More than 300,000 people in Illinois and around the country have filed lawsuits against the multinational manufacturer 3M over allegedly defective earplugs. Most of the plaintiffs are former members of the military who were issued the earplugs while serving in Iraq and Afghanistan between 2003 and 2015. The cases have been filed all over the country, but they will be heard in a single federal court through a process known as multidistrict litigation. This is a procedure that eases the burden on the federal court system by consolidating cases that have the same defendant and basically the same set of facts.
When hundreds or even thousands of lawsuits are connected in this way, a small number of them are chosen to move forward. This gives the court and the attorneys on both sides a better idea of how the litigation will ultimately play out. Eleven of these bellwether cases have already been decided by juries. The plaintiffs won six of the cases, and 3M prevailed in the other five.
$110 million verdict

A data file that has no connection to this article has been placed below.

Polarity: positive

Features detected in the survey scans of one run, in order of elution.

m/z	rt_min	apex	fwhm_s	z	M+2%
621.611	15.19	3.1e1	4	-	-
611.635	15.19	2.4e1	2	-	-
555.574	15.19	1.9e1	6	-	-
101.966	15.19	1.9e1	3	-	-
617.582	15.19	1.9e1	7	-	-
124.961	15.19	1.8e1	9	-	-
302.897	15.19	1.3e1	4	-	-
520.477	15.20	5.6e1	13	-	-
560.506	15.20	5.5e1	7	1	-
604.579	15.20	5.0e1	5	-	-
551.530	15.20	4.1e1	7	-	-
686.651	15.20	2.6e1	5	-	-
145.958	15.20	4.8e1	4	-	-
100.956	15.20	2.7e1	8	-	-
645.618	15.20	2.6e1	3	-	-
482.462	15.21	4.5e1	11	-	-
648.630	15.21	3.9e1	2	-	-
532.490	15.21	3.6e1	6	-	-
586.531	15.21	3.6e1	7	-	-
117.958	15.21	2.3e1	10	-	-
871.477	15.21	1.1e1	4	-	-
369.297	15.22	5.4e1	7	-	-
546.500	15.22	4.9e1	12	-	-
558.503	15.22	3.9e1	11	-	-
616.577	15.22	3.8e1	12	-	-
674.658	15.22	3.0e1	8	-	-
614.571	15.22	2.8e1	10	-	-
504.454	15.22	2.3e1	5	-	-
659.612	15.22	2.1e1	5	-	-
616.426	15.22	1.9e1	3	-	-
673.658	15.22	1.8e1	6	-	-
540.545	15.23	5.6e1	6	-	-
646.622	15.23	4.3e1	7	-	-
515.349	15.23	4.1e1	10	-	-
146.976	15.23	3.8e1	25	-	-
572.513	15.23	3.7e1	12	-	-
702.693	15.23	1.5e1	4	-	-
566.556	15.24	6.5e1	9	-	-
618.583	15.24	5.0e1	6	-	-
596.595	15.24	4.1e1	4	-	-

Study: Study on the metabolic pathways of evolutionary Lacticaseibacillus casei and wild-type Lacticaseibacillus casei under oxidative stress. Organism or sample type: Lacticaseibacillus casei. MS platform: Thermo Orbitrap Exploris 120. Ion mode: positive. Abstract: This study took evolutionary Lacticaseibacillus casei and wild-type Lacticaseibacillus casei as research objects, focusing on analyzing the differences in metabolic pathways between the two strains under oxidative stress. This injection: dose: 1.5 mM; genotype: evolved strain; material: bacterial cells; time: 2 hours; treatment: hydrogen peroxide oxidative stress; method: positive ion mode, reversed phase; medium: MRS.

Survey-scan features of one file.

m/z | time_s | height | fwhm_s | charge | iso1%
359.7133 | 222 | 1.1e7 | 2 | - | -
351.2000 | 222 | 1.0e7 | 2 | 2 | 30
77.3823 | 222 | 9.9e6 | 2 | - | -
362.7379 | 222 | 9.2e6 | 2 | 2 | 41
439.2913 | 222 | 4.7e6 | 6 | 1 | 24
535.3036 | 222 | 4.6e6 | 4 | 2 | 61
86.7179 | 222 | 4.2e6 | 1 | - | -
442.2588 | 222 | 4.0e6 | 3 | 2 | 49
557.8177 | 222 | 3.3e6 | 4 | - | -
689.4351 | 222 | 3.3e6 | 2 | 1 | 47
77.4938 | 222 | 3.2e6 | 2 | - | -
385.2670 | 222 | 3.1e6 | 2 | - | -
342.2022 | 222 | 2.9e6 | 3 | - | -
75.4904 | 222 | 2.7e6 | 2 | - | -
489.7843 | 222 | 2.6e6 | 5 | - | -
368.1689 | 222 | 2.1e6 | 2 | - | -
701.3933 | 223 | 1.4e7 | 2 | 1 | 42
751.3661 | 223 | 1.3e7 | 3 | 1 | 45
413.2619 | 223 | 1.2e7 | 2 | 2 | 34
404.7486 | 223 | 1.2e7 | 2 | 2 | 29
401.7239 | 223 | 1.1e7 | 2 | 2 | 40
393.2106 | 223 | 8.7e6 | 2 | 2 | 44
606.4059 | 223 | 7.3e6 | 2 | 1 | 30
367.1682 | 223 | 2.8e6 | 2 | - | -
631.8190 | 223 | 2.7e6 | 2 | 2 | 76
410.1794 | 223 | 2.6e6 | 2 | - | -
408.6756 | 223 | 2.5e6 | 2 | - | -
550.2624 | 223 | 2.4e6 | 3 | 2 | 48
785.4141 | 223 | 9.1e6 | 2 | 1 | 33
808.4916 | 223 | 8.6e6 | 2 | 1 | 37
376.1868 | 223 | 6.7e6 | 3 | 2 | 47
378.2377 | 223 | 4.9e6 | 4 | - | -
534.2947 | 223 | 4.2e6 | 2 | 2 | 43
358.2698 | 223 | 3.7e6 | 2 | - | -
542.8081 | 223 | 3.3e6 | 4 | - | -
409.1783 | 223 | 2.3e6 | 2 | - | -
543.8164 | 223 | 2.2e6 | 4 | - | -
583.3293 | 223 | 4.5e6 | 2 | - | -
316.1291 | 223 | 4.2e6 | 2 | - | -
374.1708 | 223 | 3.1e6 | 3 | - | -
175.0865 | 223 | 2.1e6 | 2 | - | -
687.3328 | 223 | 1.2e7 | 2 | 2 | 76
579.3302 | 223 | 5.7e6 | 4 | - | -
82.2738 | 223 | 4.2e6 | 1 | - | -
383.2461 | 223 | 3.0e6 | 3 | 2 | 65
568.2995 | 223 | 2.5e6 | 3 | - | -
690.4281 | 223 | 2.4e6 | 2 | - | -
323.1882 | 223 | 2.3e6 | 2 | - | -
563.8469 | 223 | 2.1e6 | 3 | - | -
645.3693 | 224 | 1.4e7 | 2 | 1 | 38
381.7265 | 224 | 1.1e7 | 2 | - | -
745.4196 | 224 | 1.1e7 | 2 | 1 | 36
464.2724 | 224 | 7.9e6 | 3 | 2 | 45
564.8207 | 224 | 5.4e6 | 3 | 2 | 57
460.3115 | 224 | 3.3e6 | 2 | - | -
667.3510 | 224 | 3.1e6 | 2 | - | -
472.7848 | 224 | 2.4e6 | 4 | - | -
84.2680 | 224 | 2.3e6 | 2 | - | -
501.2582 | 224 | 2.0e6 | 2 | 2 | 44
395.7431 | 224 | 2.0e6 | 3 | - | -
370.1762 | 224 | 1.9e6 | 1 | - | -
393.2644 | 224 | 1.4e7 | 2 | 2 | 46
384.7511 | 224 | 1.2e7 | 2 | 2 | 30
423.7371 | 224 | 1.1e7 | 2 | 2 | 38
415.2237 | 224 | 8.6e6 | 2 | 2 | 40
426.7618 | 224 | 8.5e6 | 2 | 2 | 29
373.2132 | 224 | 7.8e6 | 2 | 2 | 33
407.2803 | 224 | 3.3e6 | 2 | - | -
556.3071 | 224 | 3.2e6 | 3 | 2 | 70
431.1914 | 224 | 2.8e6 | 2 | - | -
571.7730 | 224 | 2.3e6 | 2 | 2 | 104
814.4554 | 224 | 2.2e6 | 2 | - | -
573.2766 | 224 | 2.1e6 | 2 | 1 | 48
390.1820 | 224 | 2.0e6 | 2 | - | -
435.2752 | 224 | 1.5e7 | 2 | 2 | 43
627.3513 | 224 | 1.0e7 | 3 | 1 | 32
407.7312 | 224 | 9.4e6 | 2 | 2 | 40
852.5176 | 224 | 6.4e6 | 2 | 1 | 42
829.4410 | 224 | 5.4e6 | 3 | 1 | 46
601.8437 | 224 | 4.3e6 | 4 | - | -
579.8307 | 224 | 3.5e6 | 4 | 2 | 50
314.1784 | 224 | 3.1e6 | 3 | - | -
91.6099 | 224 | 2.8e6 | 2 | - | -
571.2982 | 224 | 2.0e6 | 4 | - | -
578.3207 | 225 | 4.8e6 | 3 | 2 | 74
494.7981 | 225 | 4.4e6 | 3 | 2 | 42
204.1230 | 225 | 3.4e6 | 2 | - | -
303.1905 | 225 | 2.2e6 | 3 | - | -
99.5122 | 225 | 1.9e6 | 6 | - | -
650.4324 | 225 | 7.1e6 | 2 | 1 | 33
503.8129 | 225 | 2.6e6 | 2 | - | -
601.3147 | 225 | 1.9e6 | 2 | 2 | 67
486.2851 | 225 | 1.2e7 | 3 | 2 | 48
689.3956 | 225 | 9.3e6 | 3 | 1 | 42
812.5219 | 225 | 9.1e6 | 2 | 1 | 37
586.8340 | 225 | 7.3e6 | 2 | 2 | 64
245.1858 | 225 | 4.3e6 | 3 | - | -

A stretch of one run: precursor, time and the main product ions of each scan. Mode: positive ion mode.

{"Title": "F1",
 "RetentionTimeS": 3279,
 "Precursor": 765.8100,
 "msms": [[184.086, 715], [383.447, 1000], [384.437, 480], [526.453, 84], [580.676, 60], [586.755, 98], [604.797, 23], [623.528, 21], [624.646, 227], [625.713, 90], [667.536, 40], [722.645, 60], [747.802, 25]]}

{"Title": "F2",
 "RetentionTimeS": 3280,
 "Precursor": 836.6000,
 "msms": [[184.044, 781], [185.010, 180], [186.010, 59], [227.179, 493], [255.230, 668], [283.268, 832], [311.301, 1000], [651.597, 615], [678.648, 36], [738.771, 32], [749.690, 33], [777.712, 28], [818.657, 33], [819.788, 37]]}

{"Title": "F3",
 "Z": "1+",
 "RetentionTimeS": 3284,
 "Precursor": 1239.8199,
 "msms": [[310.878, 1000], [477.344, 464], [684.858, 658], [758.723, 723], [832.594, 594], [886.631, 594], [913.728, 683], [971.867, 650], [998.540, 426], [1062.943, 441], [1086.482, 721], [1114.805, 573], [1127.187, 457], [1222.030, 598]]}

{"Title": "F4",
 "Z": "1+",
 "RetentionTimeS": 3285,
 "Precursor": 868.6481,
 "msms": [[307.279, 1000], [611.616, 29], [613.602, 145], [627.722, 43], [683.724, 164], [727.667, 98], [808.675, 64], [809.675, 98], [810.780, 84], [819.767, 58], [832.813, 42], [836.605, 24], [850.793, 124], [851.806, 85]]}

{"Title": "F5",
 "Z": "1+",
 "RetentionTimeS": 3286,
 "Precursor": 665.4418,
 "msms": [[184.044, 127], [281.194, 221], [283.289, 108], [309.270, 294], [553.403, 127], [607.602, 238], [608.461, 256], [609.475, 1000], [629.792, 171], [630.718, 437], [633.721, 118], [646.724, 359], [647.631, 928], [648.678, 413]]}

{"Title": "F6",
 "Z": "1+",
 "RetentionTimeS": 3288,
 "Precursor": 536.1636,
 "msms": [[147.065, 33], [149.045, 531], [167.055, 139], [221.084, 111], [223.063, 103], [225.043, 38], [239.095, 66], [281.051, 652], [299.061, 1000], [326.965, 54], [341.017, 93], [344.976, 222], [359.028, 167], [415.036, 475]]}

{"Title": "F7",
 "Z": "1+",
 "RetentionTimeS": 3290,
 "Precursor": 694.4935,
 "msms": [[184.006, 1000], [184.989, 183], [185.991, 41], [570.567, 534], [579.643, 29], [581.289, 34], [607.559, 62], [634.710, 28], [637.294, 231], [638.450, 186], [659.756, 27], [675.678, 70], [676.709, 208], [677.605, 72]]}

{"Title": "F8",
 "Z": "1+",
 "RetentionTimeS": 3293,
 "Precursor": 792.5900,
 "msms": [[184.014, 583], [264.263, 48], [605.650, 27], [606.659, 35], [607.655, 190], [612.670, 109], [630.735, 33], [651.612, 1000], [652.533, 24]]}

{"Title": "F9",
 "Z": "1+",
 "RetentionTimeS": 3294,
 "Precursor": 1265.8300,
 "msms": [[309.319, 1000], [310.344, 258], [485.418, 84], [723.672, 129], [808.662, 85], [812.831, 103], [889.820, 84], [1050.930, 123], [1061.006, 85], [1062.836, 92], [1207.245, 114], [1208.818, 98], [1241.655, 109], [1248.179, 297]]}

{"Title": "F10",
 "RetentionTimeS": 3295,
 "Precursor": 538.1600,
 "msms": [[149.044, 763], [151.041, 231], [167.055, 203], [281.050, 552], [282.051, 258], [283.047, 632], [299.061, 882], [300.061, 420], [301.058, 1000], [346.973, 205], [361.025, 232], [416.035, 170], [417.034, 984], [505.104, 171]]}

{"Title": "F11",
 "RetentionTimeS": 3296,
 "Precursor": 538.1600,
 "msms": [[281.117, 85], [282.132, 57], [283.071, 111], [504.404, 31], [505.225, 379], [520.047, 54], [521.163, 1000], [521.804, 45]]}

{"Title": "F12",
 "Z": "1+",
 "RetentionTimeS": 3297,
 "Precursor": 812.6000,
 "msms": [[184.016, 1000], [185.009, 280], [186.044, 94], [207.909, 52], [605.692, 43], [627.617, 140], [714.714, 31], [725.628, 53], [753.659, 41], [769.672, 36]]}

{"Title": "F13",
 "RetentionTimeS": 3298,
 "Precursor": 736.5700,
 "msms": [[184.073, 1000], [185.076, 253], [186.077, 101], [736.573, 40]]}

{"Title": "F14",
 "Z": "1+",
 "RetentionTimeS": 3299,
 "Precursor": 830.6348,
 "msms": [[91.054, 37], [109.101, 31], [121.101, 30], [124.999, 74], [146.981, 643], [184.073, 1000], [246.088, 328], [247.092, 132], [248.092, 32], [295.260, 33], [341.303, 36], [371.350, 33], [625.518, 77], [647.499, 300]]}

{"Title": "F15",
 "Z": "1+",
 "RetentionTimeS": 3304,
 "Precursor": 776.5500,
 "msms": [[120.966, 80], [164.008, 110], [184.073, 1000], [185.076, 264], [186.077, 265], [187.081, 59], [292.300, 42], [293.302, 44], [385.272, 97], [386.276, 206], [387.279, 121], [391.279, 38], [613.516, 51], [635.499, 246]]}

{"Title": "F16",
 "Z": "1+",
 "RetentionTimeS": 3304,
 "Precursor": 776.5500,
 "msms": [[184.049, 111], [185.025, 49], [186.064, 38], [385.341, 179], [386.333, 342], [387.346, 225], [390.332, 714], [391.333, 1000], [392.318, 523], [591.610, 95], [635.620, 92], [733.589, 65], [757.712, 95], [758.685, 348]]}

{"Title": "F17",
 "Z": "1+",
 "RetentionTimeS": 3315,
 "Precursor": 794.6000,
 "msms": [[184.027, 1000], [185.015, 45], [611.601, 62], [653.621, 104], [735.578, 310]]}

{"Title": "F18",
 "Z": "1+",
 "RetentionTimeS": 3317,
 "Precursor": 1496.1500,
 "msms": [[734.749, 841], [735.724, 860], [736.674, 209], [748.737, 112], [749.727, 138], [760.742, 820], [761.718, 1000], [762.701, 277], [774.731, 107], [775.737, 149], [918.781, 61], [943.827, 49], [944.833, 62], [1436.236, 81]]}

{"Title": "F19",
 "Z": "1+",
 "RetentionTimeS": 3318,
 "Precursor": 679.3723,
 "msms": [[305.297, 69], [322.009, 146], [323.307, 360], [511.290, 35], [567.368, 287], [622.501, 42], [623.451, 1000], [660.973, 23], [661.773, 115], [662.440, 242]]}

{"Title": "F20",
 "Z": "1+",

The most recent bellwether case was brought by two former soldiers who claim that defective 3M earplugs left them with permanent hearing damage. They alleged in their personal injury lawsuit that 3M knew their earplugs were defective and fabricated test results to cover up the shortcomings. The jury was swayed by these arguments and awarded each of the plaintiffs $15 million in compensatory damages and $40 million in punitive damages. In a statement released shortly after the jury verdict was made public on Jan. 27, 3M denied the allegations made by the two former soldiers and vowed to mount an appeal.
These lawsuits are likely to be settled even though 3M is winning in court almost as often as it loses. Multinational corporations have almost unlimited resources to fight protracted legal battles, but they usually look for ways to avoid facing sympathetic juries in court. This is especially true when the juries in bellwether cases have awarded punitive damages, which suggests they found the defendant’s actions particularly egregious.